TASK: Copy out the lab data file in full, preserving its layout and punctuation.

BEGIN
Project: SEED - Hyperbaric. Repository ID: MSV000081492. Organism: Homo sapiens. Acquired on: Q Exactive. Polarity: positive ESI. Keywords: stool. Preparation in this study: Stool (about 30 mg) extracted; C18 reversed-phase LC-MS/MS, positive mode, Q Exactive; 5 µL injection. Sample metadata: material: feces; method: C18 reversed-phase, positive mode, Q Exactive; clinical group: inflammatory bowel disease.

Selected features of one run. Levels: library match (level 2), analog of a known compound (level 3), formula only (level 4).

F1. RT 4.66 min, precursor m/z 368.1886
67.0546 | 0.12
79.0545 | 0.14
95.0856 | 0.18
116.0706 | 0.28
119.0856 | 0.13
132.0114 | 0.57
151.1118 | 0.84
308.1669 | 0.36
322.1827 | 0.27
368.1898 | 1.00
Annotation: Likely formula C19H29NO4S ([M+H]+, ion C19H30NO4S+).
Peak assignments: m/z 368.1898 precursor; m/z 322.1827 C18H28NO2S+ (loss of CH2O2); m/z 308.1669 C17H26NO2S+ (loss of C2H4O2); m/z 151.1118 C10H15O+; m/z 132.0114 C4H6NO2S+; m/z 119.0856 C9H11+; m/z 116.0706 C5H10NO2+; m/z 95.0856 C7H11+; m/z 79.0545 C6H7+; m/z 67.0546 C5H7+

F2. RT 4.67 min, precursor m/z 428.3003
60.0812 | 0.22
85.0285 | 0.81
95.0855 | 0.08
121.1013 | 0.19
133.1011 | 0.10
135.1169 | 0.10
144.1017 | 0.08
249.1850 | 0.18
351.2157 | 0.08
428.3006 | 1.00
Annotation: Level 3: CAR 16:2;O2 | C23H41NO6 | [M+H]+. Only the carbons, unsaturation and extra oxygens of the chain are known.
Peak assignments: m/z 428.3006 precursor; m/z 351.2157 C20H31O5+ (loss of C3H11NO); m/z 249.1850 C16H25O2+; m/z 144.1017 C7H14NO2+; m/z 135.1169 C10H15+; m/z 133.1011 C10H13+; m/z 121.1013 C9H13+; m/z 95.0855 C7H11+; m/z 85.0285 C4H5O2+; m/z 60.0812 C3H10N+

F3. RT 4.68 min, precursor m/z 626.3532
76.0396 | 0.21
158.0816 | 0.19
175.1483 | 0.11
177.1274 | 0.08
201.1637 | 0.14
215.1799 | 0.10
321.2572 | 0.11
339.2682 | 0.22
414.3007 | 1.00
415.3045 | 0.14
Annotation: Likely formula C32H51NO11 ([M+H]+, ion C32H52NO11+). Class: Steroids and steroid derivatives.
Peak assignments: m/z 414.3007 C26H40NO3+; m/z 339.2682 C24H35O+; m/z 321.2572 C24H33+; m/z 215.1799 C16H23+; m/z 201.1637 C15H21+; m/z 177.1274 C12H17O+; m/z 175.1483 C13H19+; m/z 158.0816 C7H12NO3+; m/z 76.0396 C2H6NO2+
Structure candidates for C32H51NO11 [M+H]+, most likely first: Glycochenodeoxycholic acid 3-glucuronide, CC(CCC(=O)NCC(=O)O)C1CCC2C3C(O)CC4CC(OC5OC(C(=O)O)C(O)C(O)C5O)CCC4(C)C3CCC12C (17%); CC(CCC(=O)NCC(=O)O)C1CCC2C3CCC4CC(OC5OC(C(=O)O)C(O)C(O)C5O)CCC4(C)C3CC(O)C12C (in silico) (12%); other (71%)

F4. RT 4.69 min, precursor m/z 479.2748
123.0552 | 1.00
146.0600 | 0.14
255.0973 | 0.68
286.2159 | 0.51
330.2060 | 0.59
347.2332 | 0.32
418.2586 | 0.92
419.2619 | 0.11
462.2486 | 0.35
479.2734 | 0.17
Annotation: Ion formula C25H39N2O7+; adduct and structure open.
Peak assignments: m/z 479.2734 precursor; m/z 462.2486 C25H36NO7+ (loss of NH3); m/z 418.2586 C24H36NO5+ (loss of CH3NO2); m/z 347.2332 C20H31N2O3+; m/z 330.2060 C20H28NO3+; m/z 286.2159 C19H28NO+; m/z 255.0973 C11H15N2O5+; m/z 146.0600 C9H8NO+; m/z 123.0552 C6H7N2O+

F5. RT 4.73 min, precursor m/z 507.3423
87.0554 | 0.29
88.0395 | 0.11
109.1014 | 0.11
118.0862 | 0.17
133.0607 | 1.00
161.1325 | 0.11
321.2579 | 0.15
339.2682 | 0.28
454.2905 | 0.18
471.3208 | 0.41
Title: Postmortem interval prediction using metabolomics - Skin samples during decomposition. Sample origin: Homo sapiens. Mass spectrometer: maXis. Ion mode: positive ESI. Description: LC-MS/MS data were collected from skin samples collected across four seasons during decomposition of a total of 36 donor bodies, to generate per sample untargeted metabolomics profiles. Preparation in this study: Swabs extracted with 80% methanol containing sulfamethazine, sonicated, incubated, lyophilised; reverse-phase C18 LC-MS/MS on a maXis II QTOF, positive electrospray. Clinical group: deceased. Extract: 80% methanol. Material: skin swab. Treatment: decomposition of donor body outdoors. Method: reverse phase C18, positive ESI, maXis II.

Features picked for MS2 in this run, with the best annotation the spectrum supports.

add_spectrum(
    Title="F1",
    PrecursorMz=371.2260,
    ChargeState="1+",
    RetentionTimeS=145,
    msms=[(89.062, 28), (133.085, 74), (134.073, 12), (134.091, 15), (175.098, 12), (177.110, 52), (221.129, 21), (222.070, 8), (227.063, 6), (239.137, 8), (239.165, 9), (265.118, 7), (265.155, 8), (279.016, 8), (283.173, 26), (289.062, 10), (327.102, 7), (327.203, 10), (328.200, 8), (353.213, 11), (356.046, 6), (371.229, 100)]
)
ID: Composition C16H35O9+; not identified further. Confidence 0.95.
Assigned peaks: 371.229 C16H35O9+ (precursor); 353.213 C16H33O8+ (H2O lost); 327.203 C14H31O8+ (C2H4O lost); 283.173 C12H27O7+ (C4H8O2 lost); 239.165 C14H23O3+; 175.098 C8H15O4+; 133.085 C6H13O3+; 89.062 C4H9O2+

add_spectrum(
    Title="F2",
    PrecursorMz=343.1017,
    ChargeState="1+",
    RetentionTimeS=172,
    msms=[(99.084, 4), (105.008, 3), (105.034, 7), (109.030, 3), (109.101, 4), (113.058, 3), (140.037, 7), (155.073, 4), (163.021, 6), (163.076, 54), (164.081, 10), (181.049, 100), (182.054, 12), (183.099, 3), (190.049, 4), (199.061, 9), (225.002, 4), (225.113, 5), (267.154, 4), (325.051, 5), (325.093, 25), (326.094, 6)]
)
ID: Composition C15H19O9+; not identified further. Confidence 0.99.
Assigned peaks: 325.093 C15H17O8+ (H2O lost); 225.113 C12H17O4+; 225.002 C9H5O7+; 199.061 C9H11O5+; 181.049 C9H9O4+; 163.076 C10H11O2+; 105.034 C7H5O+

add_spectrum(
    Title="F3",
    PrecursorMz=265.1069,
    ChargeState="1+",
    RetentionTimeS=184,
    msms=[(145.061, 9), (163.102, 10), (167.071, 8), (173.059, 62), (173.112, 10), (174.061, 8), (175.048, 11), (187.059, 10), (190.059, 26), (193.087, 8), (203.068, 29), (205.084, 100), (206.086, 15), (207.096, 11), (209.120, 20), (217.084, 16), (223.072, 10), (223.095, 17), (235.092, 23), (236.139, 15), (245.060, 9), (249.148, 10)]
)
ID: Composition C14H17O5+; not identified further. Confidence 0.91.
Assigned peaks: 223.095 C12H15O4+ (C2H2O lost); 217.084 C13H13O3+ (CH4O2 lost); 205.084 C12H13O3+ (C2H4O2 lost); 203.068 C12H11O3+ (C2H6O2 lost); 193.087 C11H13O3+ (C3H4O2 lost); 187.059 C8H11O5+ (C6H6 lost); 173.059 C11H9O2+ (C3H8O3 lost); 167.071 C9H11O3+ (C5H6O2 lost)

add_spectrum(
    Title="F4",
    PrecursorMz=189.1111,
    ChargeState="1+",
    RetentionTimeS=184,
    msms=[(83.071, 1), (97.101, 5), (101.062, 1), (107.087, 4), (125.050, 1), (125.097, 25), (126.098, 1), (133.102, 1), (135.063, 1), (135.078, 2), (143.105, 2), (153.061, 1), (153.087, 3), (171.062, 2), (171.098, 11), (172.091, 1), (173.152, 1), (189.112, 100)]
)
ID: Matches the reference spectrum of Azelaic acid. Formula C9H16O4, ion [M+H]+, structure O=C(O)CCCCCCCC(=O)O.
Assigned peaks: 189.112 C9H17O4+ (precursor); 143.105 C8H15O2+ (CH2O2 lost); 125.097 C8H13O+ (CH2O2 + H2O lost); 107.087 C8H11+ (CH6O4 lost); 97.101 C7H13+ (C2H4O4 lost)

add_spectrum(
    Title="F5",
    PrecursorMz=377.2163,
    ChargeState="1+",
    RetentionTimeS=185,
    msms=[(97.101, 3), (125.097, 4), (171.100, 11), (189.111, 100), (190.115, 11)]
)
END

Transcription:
Project: SEED - Hyperbaric. Repository ID: MSV000081492. Organism: Homo sapiens. Acquired on: Q Exactive. Polarity: positive ESI. Keywords: stool. Preparation in this study: Stool (about 30 mg) extracted; C18 reversed-phase LC-MS/MS, positive mode, Q Exactive; 5 µL injection. Sample metadata: material: feces; method: C18 reversed-phase, positive mode, Q Exactive; clinical group: inflammatory bowel disease.

Selected features of one run. Levels: library match (level 2), analog of a known compound (level 3), formula only (level 4).

F1. RT 4.66 min, precursor m/z 368.1886
67.0546 | 0.12
79.0545 | 0.14
95.0856 | 0.18
116.0706 | 0.28
119.0856 | 0.13
132.0114 | 0.57
151.1118 | 0.84
308.1669 | 0.36
322.1827 | 0.27
368.1898 | 1.00
Annotation: Likely formula C19H29NO4S ([M+H]+, ion C19H30NO4S+).
Peak assignments: m/z 368.1898 precursor; m/z 322.1827 C18H28NO2S+ (loss of CH2O2); m/z 308.1669 C17H26NO2S+ (loss of C2H4O2); m/z 151.1118 C10H15O+; m/z 132.0114 C4H6NO2S+; m/z 119.0856 C9H11+; m/z 116.0706 C5H10NO2+; m/z 95.0856 C7H11+; m/z 79.0545 C6H7+; m/z 67.0546 C5H7+

F2. RT 4.67 min, precursor m/z 428.3003
60.0812 | 0.22
85.0285 | 0.81
95.0855 | 0.08
121.1013 | 0.19
133.1011 | 0.10
135.1169 | 0.10
144.1017 | 0.08
249.1850 | 0.18
351.2157 | 0.08
428.3006 | 1.00
Annotation: Level 3: CAR 16:2;O2 | C23H41NO6 | [M+H]+. Only the carbons, unsaturation and extra oxygens of the chain are known.
Peak assignments: m/z 428.3006 precursor; m/z 351.2157 C20H31O5+ (loss of C3H11NO); m/z 249.1850 C16H25O2+; m/z 144.1017 C7H14NO2+; m/z 135.1169 C10H15+; m/z 133.1011 C10H13+; m/z 121.1013 C9H13+; m/z 95.0855 C7H11+; m/z 85.0285 C4H5O2+; m/z 60.0812 C3H10N+

F3. RT 4.68 min, precursor m/z 626.3532
76.0396 | 0.21
158.0816 | 0.19
175.1483 | 0.11
177.1274 | 0.08
201.1637 | 0.14
215.1799 | 0.10
321.2572 | 0.11
339.2682 | 0.22
414.3007 | 1.00
415.3045 | 0.14
Annotation: Likely formula C32H51NO11 ([M+H]+, ion C32H52NO11+). Class: Steroids and steroid derivatives.
Peak assignments: m/z 414.3007 C26H40NO3+; m/z 339.2682 C24H35O+; m/z 321.2572 C24H33+; m/z 215.1799 C16H23+; m/z 201.1637 C15H21+; m/z 177.1274 C12H17O+; m/z 175.1483 C13H19+; m/z 158.0816 C7H12NO3+; m/z 76.0396 C2H6NO2+
Structure candidates for C32H51NO11 [M+H]+, most likely first: Glycochenodeoxycholic acid 3-glucuronide, CC(CCC(=O)NCC(=O)O)C1CCC2C3C(O)CC4CC(OC5OC(C(=O)O)C(O)C(O)C5O)CCC4(C)C3CCC12C (17%); CC(CCC(=O)NCC(=O)O)C1CCC2C3CCC4CC(OC5OC(C(=O)O)C(O)C(O)C5O)CCC4(C)C3CC(O)C12C (in silico) (12%); other (71%)

F4. RT 4.69 min, precursor m/z 479.2748
123.0552 | 1.00
146.0600 | 0.14
255.0973 | 0.68
286.2159 | 0.51
330.2060 | 0.59
347.2332 | 0.32
418.2586 | 0.92
419.2619 | 0.11
462.2486 | 0.35
479.2734 | 0.17
Annotation: Ion formula C25H39N2O7+; adduct and structure open.
Peak assignments: m/z 479.2734 precursor; m/z 462.2486 C25H36NO7+ (loss of NH3); m/z 418.2586 C24H36NO5+ (loss of CH3NO2); m/z 347.2332 C20H31N2O3+; m/z 330.2060 C20H28NO3+; m/z 286.2159 C19H28NO+; m/z 255.0973 C11H15N2O5+; m/z 146.0600 C9H8NO+; m/z 123.0552 C6H7N2O+

F5. RT 4.73 min, precursor m/z 507.3423
87.0554 | 0.29
88.0395 | 0.11
109.1014 | 0.11
118.0862 | 0.17
133.0607 | 1.00
161.1325 | 0.11
321.2579 | 0.15
339.2682 | 0.28
454.2905 | 0.18
471.3208 | 0.41
Title: Postmortem interval prediction using metabolomics - Skin samples during decomposition. Sample origin: Homo sapiens. Mass spectrometer: maXis. Ion mode: positive ESI. Description: LC-MS/MS data were collected from skin samples collected across four seasons during decomposition of a total of 36 donor bodies, to generate per sample untargeted metabolomics profiles. Preparation in this study: Swabs extracted with 80% methanol containing sulfamethazine, sonicated, incubated, lyophilised; reverse-phase C18 LC-MS/MS on a maXis II QTOF, positive electrospray. Clinical group: deceased. Extract: 80% methanol. Material: skin swab. Treatment: decomposition of donor body outdoors. Method: reverse phase C18, positive ESI, maXis II.

Features picked for MS2 in this run, with the best annotation the spectrum supports.

add_spectrum(
    Title="F1",
    PrecursorMz=371.2260,
    ChargeState="1+",
    RetentionTimeS=145,
    msms=[(89.062, 28), (133.085, 74), (134.073, 12), (134.091, 15), (175.098, 12), (177.110, 52), (221.129, 21), (222.070, 8), (227.063, 6), (239.137, 8), (239.165, 9), (265.118, 7), (265.155, 8), (279.016, 8), (283.173, 26), (289.062, 10), (327.102, 7), (327.203, 10), (328.200, 8), (353.213, 11), (356.046, 6), (371.229, 100)]
)
ID: Composition C16H35O9+; not identified further. Confidence 0.95.
Assigned peaks: 371.229 C16H35O9+ (precursor); 353.213 C16H33O8+ (H2O lost); 327.203 C14H31O8+ (C2H4O lost); 283.173 C12H27O7+ (C4H8O2 lost); 239.165 C14H23O3+; 175.098 C8H15O4+; 133.085 C6H13O3+; 89.062 C4H9O2+

add_spectrum(
    Title="F2",
    PrecursorMz=343.1017,
    ChargeState="1+",
    RetentionTimeS=172,
    msms=[(99.084, 4), (105.008, 3), (105.034, 7), (109.030, 3), (109.101, 4), (113.058, 3), (140.037, 7), (155.073, 4), (163.021, 6), (163.076, 54), (164.081, 10), (181.049, 100), (182.054, 12), (183.099, 3), (190.049, 4), (199.061, 9), (225.002, 4), (225.113, 5), (267.154, 4), (325.051, 5), (325.093, 25), (326.094, 6)]
)
ID: Composition C15H19O9+; not identified further. Confidence 0.99.
Assigned peaks: 325.093 C15H17O8+ (H2O lost); 225.113 C12H17O4+; 225.002 C9H5O7+; 199.061 C9H11O5+; 181.049 C9H9O4+; 163.076 C10H11O2+; 105.034 C7H5O+

add_spectrum(
    Title="F3",
    PrecursorMz=265.1069,
    ChargeState="1+",
    RetentionTimeS=184,
    msms=[(145.061, 9), (163.102, 10), (167.071, 8), (173.059, 62), (173.112, 10), (174.061, 8), (175.048, 11), (187.059, 10), (190.059, 26), (193.087, 8), (203.068, 29), (205.084, 100), (206.086, 15), (207.096, 11), (209.120, 20), (217.084, 16), (223.072, 10), (223.095, 17), (235.092, 23), (236.139, 15), (245.060, 9), (249.148, 10)]
)
ID: Composition C14H17O5+; not identified further. Confidence 0.91.
Assigned peaks: 223.095 C12H15O4+ (C2H2O lost); 217.084 C13H13O3+ (CH4O2 lost); 205.084 C12H13O3+ (C2H4O2 lost); 203.068 C12H11O3+ (C2H6O2 lost); 193.087 C11H13O3+ (C3H4O2 lost); 187.059 C8H11O5+ (C6H6 lost); 173.059 C11H9O2+ (C3H8O3 lost); 167.071 C9H11O3+ (C5H6O2 lost)

add_spectrum(
    Title="F4",
    PrecursorMz=189.1111,
    ChargeState="1+",
    RetentionTimeS=184,
    msms=[(83.071, 1), (97.101, 5), (101.062, 1), (107.087, 4), (125.050, 1), (125.097, 25), (126.098, 1), (133.102, 1), (135.063, 1), (135.078, 2), (143.105, 2), (153.061, 1), (153.087, 3), (171.062, 2), (171.098, 11), (172.091, 1), (173.152, 1), (189.112, 100)]
)
ID: Matches the reference spectrum of Azelaic acid. Formula C9H16O4, ion [M+H]+, structure O=C(O)CCCCCCCC(=O)O.
Assigned peaks: 189.112 C9H17O4+ (precursor); 143.105 C8H15O2+ (CH2O2 lost); 125.097 C8H13O+ (CH2O2 + H2O lost); 107.087 C8H11+ (CH6O4 lost); 97.101 C7H13+ (C2H4O4 lost)

add_spectrum(
    Title="F5",
    PrecursorMz=377.2163,
    ChargeState="1+",
    RetentionTimeS=185,
    msms=[(97.101, 3), (125.097, 4), (171.100, 11), (189.111, 100), (190.115, 11)]
)